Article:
This Video Is Not Dangerous To My Atheism

The other day I was checking up on my Klout score(something I'm finding to be a fairly useless measure of social media influence), and I seen this blog post listed in the create tab: "Warning: This Video May Be Dangerous To Your Atheism".

Oh, joy. A blog post from the original writer of "God's Not Dead", Rice Broocks. Let's see if we can analyse this blog post, paragraph by paragraph:

"The discovery that the universe had a beginning is a relatively recent realization in the scientific community. The implication of this discovery is that in one moment, all of space and time came into being. In fact, one such scientist named the event the "Big Bang" as a derogatory term, since he feared that the idea was allowing "the divine foot in the door""[emphasis Broocks'].

The last sentence is the first mislead in the blog post. Georges LemaƮtre, the scientist who first proposed the Big Bang model, described it as the "the Cosmic Egg exploding at the moment of the creation". Fred Hoyle, who was the one who coined the theory "the Big Bang", criticized it mainly because it competed with his favorite, but now obsolete, "Steady State" theory. While Hoyle did fear the "divine foot in the door", his fear was unnecessary. The Big Bang theory does not imply an intelligent or supernatural cause, despite Broocks obviously trying to paint it as such. It may allow for a possibility of such a cause, but then such a cause must first be proven before plugging it as anything beyond a hypothesis.

"Further, the notion of a beginning for everything was resisted by certain scientists due to the fact that it pointed people toward a Creator. The fundamental laws of physics appear to have been carefully designed to allow for a life-permitting universe. This evidence of “fine-tuning” further points to a personal, super-intellect creating the universe with life in mind."

Again, this fear was totally unnecessary. And in this paragraph is an appeal to the long debunked "fine-tuning" argument for the existence of God. Unfortunately for Broocks, as the previous link shows, "fine-tuning" can actually be a great argument for the non-existence of God. Consider that we live in a universe that is estimated to be only 2% baryonic matter, and just on Earth biomass is only .00000000117% of Earth's total mass. This seems more like a universe fine-tuned for black holes and dark matter than for life. Moving on:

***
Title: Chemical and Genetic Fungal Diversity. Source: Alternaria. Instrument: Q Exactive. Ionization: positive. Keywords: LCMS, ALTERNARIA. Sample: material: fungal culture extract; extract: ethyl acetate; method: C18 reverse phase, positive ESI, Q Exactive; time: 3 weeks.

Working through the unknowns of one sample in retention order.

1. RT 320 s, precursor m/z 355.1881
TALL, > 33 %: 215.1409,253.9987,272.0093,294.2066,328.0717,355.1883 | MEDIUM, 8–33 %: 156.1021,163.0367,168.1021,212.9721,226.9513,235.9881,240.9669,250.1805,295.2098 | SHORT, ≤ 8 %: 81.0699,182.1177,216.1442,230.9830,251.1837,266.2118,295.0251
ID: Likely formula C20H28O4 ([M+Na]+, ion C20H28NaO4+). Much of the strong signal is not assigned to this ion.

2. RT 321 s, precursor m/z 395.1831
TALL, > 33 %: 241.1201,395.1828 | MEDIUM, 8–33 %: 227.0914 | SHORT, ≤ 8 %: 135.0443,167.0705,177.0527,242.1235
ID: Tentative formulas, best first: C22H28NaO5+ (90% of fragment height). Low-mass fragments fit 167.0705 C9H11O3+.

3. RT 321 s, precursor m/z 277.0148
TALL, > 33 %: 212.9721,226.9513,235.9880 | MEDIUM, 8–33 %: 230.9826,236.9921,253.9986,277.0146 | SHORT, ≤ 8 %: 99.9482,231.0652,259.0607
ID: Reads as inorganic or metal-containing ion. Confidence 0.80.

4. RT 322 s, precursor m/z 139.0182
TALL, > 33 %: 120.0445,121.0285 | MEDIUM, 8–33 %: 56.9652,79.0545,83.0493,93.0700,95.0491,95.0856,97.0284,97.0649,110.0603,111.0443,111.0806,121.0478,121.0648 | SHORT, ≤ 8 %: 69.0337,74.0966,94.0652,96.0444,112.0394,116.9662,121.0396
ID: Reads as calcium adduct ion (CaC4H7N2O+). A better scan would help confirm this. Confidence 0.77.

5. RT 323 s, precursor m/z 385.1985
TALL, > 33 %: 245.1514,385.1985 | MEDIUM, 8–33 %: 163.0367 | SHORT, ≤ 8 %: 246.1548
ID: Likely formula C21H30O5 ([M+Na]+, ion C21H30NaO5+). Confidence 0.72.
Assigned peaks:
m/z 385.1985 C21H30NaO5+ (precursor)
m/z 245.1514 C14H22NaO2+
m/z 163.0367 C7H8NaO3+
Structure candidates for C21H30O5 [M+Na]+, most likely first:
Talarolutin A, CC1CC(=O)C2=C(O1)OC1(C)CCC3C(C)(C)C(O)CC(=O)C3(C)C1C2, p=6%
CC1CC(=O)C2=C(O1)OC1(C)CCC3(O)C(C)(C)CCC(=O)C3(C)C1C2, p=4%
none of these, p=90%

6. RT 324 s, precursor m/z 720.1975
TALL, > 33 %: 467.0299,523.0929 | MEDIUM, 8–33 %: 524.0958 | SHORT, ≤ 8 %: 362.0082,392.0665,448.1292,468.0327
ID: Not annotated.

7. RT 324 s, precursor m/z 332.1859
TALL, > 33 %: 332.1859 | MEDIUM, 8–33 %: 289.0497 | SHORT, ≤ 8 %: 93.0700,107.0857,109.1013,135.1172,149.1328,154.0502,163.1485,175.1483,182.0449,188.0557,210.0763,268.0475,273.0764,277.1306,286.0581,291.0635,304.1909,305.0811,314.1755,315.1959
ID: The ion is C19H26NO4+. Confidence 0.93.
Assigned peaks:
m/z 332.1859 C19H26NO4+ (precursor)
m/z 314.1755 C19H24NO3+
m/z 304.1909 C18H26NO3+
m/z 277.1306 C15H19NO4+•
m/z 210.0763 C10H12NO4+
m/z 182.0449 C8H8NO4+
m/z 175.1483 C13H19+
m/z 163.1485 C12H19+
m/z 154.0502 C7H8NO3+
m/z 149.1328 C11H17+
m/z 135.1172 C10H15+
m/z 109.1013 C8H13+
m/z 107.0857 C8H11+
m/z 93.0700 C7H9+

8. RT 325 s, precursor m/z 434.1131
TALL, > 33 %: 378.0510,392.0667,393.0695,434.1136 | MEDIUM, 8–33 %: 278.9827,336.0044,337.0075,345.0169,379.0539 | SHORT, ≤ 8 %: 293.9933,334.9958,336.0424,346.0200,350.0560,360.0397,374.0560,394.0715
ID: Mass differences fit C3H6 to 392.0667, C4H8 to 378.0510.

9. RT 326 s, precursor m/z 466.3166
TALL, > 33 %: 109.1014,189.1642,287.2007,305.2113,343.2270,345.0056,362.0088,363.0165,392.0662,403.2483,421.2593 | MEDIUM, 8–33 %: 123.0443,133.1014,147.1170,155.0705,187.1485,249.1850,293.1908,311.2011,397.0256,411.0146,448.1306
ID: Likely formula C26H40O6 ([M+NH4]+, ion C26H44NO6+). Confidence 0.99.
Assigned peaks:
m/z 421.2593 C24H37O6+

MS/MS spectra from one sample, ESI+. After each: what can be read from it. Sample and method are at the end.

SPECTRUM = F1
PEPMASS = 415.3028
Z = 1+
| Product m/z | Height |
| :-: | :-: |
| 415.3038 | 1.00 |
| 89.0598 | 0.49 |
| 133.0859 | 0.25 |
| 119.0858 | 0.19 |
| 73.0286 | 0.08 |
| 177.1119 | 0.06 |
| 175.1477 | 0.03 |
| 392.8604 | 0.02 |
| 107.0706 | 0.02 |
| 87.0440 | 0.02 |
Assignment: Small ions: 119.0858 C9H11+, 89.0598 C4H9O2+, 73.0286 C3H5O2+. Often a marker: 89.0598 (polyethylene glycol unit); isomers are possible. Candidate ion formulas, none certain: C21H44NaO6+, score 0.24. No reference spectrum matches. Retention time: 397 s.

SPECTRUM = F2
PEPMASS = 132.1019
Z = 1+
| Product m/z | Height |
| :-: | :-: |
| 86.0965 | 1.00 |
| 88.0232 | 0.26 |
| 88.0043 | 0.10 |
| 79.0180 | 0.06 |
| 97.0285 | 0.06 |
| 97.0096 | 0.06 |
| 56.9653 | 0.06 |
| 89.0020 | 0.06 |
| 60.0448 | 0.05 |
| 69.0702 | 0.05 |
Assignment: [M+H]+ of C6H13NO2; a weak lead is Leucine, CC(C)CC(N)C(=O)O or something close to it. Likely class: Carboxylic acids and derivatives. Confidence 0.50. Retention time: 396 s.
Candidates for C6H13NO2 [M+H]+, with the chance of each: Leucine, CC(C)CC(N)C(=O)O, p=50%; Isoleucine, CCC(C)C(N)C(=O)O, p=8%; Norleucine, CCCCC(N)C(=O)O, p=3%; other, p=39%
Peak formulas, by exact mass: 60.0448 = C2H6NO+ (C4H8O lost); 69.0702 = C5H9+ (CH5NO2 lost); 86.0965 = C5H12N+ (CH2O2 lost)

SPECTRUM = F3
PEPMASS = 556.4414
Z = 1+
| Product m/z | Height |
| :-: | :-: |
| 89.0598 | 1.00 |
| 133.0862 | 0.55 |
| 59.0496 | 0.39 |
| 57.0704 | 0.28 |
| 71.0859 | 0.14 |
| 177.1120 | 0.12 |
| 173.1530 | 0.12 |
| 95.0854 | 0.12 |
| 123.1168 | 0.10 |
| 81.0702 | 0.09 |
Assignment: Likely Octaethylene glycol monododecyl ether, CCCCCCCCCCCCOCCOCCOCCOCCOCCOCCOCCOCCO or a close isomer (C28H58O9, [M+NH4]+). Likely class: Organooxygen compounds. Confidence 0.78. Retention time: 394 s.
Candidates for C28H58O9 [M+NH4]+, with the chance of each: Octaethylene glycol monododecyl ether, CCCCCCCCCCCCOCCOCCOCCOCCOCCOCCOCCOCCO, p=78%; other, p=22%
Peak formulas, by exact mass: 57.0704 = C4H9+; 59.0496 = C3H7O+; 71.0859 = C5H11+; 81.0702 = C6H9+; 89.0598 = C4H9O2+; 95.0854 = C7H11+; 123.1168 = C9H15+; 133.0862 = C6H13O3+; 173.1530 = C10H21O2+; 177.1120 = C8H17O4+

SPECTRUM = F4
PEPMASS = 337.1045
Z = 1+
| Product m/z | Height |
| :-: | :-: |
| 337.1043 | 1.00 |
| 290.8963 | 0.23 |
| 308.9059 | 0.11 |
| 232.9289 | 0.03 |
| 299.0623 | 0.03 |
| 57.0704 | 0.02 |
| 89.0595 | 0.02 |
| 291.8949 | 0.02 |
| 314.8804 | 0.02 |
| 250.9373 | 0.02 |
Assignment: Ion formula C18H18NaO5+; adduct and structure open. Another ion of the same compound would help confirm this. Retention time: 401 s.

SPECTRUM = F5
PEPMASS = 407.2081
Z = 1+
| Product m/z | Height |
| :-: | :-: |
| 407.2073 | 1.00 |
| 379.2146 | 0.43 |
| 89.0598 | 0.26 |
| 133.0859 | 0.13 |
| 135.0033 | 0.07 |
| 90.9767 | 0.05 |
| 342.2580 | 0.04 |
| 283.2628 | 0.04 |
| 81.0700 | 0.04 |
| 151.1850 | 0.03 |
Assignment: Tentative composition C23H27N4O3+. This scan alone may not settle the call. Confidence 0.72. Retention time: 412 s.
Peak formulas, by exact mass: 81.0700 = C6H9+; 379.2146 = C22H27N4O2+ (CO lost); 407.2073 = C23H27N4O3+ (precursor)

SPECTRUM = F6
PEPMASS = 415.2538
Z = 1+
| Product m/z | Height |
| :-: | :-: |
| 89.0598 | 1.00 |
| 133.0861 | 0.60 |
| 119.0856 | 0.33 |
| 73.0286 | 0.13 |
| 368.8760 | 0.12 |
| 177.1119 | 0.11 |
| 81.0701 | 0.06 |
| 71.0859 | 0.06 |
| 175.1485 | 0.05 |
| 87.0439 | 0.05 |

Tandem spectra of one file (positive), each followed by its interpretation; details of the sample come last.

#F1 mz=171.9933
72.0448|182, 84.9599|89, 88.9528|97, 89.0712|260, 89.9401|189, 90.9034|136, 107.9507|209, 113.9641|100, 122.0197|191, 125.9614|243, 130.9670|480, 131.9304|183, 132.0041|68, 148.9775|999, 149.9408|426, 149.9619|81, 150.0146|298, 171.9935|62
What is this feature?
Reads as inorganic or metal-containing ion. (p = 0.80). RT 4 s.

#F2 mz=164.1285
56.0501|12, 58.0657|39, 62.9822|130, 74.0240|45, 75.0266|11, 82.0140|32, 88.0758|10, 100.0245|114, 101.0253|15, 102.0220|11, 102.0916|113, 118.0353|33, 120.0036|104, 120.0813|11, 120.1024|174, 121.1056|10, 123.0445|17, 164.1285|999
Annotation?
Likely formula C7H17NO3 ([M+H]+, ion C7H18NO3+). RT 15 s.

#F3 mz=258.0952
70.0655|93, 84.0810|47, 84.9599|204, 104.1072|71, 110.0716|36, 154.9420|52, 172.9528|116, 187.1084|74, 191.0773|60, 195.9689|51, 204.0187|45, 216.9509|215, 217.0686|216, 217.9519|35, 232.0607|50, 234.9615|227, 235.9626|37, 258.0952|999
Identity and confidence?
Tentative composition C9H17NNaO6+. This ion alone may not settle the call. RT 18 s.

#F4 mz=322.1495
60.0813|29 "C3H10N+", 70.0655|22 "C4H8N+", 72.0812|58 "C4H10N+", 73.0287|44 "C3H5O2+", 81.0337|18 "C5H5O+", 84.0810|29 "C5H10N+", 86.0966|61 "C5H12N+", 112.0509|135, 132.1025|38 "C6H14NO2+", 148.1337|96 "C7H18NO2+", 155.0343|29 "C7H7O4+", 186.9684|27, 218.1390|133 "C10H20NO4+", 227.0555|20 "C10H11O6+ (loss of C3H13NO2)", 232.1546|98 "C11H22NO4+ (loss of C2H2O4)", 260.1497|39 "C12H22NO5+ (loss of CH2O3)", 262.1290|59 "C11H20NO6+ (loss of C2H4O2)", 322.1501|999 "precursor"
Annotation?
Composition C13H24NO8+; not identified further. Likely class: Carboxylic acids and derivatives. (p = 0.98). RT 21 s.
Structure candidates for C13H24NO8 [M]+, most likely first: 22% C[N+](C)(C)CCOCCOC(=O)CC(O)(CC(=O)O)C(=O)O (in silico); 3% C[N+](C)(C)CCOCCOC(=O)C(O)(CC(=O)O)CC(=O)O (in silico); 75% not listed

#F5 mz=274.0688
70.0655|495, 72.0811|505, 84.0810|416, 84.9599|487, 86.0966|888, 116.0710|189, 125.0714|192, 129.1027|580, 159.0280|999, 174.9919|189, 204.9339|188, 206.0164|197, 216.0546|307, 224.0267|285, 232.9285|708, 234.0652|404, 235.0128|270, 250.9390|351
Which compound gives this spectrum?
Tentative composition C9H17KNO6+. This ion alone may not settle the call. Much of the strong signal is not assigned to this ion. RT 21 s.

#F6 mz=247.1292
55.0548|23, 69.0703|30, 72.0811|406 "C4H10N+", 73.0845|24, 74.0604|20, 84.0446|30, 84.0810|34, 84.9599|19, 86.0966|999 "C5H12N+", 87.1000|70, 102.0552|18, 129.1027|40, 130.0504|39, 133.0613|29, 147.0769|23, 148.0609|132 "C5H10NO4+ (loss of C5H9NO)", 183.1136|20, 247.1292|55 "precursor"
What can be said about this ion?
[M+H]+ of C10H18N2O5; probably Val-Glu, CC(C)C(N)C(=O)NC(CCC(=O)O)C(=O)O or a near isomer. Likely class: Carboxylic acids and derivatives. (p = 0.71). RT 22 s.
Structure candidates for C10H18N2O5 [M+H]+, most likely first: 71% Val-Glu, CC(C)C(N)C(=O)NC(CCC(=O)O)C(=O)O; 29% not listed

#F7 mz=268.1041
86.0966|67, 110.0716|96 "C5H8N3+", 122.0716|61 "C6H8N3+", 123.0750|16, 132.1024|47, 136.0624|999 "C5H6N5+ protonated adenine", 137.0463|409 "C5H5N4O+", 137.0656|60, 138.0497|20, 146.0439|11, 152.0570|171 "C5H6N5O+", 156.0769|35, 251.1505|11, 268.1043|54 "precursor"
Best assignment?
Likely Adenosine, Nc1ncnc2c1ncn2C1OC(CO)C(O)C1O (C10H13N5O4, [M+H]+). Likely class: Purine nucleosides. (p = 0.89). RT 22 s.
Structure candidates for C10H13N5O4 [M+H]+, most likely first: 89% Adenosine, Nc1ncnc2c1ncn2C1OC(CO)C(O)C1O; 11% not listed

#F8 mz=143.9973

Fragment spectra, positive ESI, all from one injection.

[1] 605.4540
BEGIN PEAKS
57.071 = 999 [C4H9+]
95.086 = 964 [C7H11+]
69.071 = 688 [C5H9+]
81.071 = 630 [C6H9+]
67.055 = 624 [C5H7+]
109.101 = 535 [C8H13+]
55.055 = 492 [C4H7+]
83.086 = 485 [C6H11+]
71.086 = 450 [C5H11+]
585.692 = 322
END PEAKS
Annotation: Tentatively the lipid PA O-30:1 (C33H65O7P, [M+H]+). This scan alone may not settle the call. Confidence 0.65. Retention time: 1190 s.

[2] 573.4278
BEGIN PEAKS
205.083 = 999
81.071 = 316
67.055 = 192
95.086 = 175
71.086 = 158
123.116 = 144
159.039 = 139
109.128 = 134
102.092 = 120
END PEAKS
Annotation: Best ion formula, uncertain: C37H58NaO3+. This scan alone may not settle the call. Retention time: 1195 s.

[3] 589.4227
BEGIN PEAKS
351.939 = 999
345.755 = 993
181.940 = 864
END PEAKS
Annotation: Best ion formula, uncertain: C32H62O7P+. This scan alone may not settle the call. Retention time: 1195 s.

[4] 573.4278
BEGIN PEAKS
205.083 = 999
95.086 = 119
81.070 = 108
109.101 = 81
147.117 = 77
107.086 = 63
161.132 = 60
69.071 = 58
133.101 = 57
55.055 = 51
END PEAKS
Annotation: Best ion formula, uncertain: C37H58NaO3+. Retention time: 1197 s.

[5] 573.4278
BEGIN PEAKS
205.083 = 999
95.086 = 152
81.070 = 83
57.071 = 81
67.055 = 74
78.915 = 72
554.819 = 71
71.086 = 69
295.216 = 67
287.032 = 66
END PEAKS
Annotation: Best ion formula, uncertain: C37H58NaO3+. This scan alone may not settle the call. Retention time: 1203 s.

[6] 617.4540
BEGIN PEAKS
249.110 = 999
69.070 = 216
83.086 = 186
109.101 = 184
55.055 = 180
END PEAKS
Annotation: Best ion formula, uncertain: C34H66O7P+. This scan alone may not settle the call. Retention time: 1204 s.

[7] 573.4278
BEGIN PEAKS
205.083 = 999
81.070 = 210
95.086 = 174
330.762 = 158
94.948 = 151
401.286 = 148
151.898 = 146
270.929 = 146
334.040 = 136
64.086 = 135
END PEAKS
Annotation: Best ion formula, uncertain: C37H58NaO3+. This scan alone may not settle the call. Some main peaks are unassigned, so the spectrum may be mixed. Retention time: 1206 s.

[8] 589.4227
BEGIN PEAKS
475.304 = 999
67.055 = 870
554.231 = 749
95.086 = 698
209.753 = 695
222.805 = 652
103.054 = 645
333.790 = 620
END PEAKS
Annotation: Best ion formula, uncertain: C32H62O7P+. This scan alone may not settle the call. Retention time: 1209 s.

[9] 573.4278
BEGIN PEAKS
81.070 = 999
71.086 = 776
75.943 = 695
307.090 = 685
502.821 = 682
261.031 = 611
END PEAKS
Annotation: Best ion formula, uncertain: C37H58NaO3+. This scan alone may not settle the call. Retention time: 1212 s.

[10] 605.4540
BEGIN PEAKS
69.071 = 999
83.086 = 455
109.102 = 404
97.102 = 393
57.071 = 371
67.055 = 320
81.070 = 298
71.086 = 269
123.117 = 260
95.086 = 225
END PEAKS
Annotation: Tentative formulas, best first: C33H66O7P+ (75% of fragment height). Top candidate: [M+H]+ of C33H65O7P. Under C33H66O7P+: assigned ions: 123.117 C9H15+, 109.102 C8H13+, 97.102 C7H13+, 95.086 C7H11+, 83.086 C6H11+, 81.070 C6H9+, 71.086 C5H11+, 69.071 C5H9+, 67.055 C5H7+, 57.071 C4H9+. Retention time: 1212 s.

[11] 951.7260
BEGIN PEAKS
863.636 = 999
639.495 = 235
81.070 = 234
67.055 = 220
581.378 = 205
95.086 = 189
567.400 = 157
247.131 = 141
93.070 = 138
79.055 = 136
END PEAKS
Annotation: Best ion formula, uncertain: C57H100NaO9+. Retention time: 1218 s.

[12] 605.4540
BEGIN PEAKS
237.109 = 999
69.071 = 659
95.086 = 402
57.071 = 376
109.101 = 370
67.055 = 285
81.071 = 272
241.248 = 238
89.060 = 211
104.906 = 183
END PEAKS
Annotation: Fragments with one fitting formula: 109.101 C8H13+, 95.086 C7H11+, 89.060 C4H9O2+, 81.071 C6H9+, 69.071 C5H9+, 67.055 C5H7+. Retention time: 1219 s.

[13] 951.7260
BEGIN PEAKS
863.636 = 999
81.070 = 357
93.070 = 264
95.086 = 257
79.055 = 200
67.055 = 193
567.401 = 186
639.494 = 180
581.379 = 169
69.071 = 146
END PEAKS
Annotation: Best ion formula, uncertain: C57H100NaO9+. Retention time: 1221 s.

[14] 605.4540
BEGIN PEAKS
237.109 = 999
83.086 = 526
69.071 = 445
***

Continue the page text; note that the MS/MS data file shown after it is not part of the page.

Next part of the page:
"The naturalist (one who believes nature is all that exists) asserts that the universe came into being from nothing, by nothing, for nothing. The theist believes the universe came from nothing, by Someone, for something. Naturalists attempt to explain away this evidence by appealing to the existence of multiple universes (the multiverse). However, such claims are based mainly on wild speculation and blind faith, so they are not as reasonable as an eternal, uncreated, personal Creator."
And here is where Broocks engages in projection and metaphysical cherry-picking. Broocks projects that naturalists believe the universe was created ex nihilo(from nothing) without an effective cause. However, all of humanity's experience shows that things that exist within the universe are created ex materia(from materials) with some sort of effective cause. Yet Broocks clearly states that theists believe the universe came into being ex nihilo by a supernatural sentient creator being, based on the same blind faith and wild speculation he accuses naturalists of having. Broocks can't demonstrate or point to an act of creation ex nihilo within the universe, and we certainly haven't found a way to observe anything outside the universe, so ex nihilo itself is nothing more than a hypothesis at best.

But scientists aren't dogmatically naturalists. Scientists are bottom-up evidentialists and empiricists. Until evidence can reasonably show otherwise, Broocks' argument can't advance any further than a hypothesis. And let's be clear, Broocks does not have any evidence to support his claim, just his religious beliefs. He's working top-down by starting with his conclusion and cherry-picking what he can use and ignore what breaks his conclusion. If it were discovered that Big Bang was caused, say for the sake of argument, by an act of virtual particles, would he call those particles "God"? I highly doubt it. He'd probably just move the goalposts and claim "God" made the virtual particles that caused the Big Bang.

The last paragraph of Broocks' piece doesn't really matter, so I'll just say this about the video in the article which was supposed to be "dangerous" to my atheism: The Kalam cosmological argument is not an argument for God at all. It can only claim at best that the universe had a cause. Religious apologists merely jump to "God" from Kalam without any reasoning or evidence to bridge that gap. The most honest answer that can be given at this moment is simply: "We don't know what caused the Big Bang yet, but it seems it will be something that is very crazy to our minds". For a more in-depth refutation of the Kalam argument, I leave you to watch philosophy buff, soap actor and YouTube atheist Scott Clifton do so with ease:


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